How to win big in eBay auctions, Part II: Winning stuff for freePosted: August 14, 2011
So I promised I’d show how there’s a perfect Bayesian equilibrium in the eBay setup where all people pay only the price at which the bidding started, . How’s that, you say? Won’t people want to bid up the price, if they’re willing to pay more?
The key to this equilibrium is, obviously, to remove the incentive to bid any higher. Since, in eBay, the highest bid up to any given point is not observed, we can describe perfect Bayesian equilibria based on beliefs for those situations if they were to come up. Thus, if any bidder bids something other than at any time except for the last moment, the other bidders can plausibly believe that this bidder has bid something ridiculously high, and so will respond by bidding up the price of the item, knowing that they have nothing to lose by doing so. This way, they can punish any bidder who deviates by bidding higher than , so no one will do so.
For this equilibrium to work, we must also consider the timing and tie-breakers. eBay has structured its auction mechanism so that, once there is at least one bid on an item, all bids must be greater than the current price. This means that at most one person can bid ; the rest, if they will bid, must bid more. We can resolve this issue by stipulating that all bidders try to bid at some time , and one of these, chosen randomly, does so successfully. Meanwhile, anyone who bids at some other time (rather than the last minute) is believed to have again bid something ridiculously high, and punished in the same way as the one who bids something different from . Again, this will ensure that everyone bids only at , except for maybe at the last moment when no one has time to respond to their bid.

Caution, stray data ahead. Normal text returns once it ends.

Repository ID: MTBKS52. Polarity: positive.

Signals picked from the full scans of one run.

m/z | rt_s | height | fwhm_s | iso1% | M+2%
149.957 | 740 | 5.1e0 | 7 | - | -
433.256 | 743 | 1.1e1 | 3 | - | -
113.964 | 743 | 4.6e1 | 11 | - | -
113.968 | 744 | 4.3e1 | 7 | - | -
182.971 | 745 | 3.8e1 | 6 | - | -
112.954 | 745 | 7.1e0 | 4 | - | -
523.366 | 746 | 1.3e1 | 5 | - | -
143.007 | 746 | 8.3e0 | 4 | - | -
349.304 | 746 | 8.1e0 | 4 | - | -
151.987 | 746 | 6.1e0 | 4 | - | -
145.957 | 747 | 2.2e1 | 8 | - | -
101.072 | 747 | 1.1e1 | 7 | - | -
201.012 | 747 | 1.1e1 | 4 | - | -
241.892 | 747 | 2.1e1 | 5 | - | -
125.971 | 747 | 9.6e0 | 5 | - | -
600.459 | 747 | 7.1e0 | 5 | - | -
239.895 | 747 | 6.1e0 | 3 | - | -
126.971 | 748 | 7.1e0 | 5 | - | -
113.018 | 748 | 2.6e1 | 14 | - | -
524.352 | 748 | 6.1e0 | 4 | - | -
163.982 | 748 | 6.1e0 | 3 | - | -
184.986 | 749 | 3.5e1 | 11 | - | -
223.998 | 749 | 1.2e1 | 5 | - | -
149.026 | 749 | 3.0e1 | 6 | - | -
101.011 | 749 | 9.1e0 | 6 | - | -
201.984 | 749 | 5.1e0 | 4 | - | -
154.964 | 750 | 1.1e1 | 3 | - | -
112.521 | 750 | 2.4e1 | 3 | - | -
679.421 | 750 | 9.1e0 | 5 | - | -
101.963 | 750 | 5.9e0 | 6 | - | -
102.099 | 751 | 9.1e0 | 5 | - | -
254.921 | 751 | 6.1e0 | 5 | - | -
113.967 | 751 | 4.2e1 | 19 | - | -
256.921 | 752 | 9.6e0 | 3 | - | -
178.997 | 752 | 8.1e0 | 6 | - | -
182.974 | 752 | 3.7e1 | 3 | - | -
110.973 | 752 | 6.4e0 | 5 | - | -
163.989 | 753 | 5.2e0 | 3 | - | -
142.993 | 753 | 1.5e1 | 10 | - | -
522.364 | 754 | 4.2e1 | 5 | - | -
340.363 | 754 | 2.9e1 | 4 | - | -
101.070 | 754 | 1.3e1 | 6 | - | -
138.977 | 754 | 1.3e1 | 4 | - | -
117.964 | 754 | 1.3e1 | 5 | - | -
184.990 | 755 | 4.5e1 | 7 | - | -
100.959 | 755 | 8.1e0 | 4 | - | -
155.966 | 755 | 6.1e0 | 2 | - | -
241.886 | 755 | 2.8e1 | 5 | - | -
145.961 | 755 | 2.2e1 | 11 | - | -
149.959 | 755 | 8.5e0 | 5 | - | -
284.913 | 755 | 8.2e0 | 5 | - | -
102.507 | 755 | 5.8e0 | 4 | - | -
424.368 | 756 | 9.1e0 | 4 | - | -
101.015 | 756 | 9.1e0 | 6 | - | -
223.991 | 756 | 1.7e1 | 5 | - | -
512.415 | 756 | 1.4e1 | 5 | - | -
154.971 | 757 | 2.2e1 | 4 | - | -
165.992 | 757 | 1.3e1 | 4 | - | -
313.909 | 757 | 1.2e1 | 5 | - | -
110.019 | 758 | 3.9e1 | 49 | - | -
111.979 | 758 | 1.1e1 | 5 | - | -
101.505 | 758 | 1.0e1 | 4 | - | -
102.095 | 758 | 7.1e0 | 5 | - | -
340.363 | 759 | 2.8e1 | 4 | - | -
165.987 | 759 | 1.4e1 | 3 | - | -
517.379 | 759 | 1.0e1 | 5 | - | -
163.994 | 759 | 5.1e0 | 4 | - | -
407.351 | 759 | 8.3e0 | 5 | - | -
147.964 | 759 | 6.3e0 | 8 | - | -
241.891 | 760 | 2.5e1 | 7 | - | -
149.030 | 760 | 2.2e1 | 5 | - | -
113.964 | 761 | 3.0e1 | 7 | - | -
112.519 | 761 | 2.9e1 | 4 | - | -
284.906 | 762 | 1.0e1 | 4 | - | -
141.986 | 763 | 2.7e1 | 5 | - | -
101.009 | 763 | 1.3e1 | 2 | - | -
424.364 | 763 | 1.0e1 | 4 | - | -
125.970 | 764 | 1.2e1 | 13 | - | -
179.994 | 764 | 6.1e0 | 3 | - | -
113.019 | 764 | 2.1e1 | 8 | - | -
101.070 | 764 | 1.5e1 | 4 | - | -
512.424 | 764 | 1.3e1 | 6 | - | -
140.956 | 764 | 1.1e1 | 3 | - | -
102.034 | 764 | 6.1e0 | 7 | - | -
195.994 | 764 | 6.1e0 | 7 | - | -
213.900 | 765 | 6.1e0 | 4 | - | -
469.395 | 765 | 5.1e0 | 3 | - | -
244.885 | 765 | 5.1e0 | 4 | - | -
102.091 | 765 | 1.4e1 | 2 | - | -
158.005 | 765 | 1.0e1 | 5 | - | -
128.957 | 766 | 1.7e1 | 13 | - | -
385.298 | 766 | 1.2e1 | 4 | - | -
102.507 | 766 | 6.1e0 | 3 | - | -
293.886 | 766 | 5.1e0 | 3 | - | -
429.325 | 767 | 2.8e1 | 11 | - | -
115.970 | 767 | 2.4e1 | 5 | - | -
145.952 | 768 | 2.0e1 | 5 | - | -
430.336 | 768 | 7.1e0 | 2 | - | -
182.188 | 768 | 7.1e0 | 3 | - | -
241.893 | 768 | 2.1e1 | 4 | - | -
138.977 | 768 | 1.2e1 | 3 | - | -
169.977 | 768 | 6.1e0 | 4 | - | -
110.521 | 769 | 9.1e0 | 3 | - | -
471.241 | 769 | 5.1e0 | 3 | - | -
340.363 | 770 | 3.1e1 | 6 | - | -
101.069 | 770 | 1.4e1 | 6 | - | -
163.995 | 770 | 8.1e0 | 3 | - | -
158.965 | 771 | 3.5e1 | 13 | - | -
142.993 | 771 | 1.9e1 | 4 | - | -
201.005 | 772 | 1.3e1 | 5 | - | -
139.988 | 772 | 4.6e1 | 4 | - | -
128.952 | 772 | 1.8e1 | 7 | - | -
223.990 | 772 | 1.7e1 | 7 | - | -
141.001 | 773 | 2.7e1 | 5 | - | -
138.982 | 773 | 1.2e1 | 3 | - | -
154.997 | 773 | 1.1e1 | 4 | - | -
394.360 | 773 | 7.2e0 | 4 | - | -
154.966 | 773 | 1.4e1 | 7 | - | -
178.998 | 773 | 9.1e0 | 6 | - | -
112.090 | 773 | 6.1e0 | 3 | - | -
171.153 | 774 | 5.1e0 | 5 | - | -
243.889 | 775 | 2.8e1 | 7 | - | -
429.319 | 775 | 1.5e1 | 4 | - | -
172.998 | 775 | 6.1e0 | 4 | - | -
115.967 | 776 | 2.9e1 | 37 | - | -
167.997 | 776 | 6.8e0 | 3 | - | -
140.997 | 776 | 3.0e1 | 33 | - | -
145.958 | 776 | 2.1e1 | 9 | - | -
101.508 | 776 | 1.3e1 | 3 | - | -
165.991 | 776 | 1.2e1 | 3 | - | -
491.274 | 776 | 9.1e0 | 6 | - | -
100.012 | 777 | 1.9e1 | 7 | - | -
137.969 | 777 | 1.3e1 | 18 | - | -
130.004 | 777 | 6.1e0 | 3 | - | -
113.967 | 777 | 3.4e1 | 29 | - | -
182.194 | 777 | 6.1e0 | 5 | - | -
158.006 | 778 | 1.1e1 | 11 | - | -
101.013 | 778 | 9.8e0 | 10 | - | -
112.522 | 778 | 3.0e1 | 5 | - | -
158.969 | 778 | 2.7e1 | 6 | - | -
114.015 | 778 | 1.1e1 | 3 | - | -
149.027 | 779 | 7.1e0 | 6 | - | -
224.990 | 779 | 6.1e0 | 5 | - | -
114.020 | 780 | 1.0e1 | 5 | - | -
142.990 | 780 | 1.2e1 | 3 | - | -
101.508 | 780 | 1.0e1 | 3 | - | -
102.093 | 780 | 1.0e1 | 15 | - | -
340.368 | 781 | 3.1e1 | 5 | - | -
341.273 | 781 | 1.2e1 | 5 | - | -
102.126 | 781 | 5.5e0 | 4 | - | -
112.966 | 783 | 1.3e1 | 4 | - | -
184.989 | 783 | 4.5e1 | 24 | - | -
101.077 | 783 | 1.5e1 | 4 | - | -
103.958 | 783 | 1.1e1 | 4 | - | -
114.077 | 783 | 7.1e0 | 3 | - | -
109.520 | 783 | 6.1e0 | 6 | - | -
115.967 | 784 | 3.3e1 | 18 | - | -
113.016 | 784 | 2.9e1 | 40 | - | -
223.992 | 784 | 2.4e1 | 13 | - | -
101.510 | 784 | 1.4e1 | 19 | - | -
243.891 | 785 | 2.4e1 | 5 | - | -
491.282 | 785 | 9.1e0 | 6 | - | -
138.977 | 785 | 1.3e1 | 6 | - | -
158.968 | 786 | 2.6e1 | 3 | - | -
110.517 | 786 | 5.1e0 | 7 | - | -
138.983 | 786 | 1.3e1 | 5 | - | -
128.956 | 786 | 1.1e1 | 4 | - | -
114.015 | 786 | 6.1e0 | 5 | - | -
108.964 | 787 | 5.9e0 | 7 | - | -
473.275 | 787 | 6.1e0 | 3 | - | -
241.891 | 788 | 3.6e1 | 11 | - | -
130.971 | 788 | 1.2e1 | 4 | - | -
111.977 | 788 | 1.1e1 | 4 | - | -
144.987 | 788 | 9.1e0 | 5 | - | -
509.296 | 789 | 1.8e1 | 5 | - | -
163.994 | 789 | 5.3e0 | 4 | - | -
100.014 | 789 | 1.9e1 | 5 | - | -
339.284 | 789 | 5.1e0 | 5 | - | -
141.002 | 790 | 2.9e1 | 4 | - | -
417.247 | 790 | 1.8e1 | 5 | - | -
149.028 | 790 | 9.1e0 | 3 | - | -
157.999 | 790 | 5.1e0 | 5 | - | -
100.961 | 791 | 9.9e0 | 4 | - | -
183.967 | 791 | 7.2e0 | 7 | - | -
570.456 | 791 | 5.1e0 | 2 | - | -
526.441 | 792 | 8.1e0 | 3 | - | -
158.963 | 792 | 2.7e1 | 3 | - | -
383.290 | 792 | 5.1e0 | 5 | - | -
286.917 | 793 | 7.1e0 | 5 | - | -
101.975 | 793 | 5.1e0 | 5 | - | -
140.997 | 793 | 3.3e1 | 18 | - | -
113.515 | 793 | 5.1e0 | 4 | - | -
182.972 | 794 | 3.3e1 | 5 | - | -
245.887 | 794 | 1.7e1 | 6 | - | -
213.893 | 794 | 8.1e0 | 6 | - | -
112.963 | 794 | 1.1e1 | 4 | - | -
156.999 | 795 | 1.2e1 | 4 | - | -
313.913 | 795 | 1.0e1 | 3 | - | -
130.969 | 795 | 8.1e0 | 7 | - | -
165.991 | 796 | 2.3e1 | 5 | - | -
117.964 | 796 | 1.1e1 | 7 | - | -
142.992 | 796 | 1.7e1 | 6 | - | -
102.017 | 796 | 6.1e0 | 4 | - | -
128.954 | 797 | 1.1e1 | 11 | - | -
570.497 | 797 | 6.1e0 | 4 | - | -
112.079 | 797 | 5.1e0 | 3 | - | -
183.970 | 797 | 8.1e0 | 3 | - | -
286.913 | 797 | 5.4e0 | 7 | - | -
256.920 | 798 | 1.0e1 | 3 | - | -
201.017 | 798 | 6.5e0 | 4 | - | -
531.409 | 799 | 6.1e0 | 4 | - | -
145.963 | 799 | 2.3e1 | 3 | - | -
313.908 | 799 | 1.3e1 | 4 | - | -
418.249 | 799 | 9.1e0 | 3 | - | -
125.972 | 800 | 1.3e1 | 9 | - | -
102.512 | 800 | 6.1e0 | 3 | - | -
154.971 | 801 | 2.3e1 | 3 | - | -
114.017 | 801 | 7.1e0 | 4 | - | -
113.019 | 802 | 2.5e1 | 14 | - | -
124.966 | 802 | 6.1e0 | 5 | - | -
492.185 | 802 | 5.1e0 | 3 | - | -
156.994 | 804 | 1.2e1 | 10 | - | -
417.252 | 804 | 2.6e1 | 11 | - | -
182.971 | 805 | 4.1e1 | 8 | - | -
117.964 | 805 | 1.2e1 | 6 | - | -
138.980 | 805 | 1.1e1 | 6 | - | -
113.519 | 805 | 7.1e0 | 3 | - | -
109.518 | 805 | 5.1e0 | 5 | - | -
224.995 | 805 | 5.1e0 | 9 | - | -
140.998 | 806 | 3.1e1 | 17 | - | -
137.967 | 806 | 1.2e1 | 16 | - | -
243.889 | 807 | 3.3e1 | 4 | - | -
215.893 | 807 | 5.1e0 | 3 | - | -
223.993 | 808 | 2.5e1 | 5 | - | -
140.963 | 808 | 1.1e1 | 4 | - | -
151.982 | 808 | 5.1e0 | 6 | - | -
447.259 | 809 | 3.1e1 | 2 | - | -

We have to (finally) deal with what happens at the last moment. Suppose bidder is the lucky guy who successfully submitted his bid earlier at time . At the last moment, to discourage others from trying to outbid him, now he is the one who bids ridiculously high. Knowing that they cannot win the item, no one else tries to submit a bid at the last moment.
One can formally check that this is indeed a perfect Bayesian equilibrium. Though this is unlikely to ever happen in reality, this shows the lack of uniqueness of symmetric equilibria (in the sense that all people’s strategies are ex ante the same) in eBay’s setup, and that we can get a pretty sweet outcome given the right beliefs. Pretty cool, huh?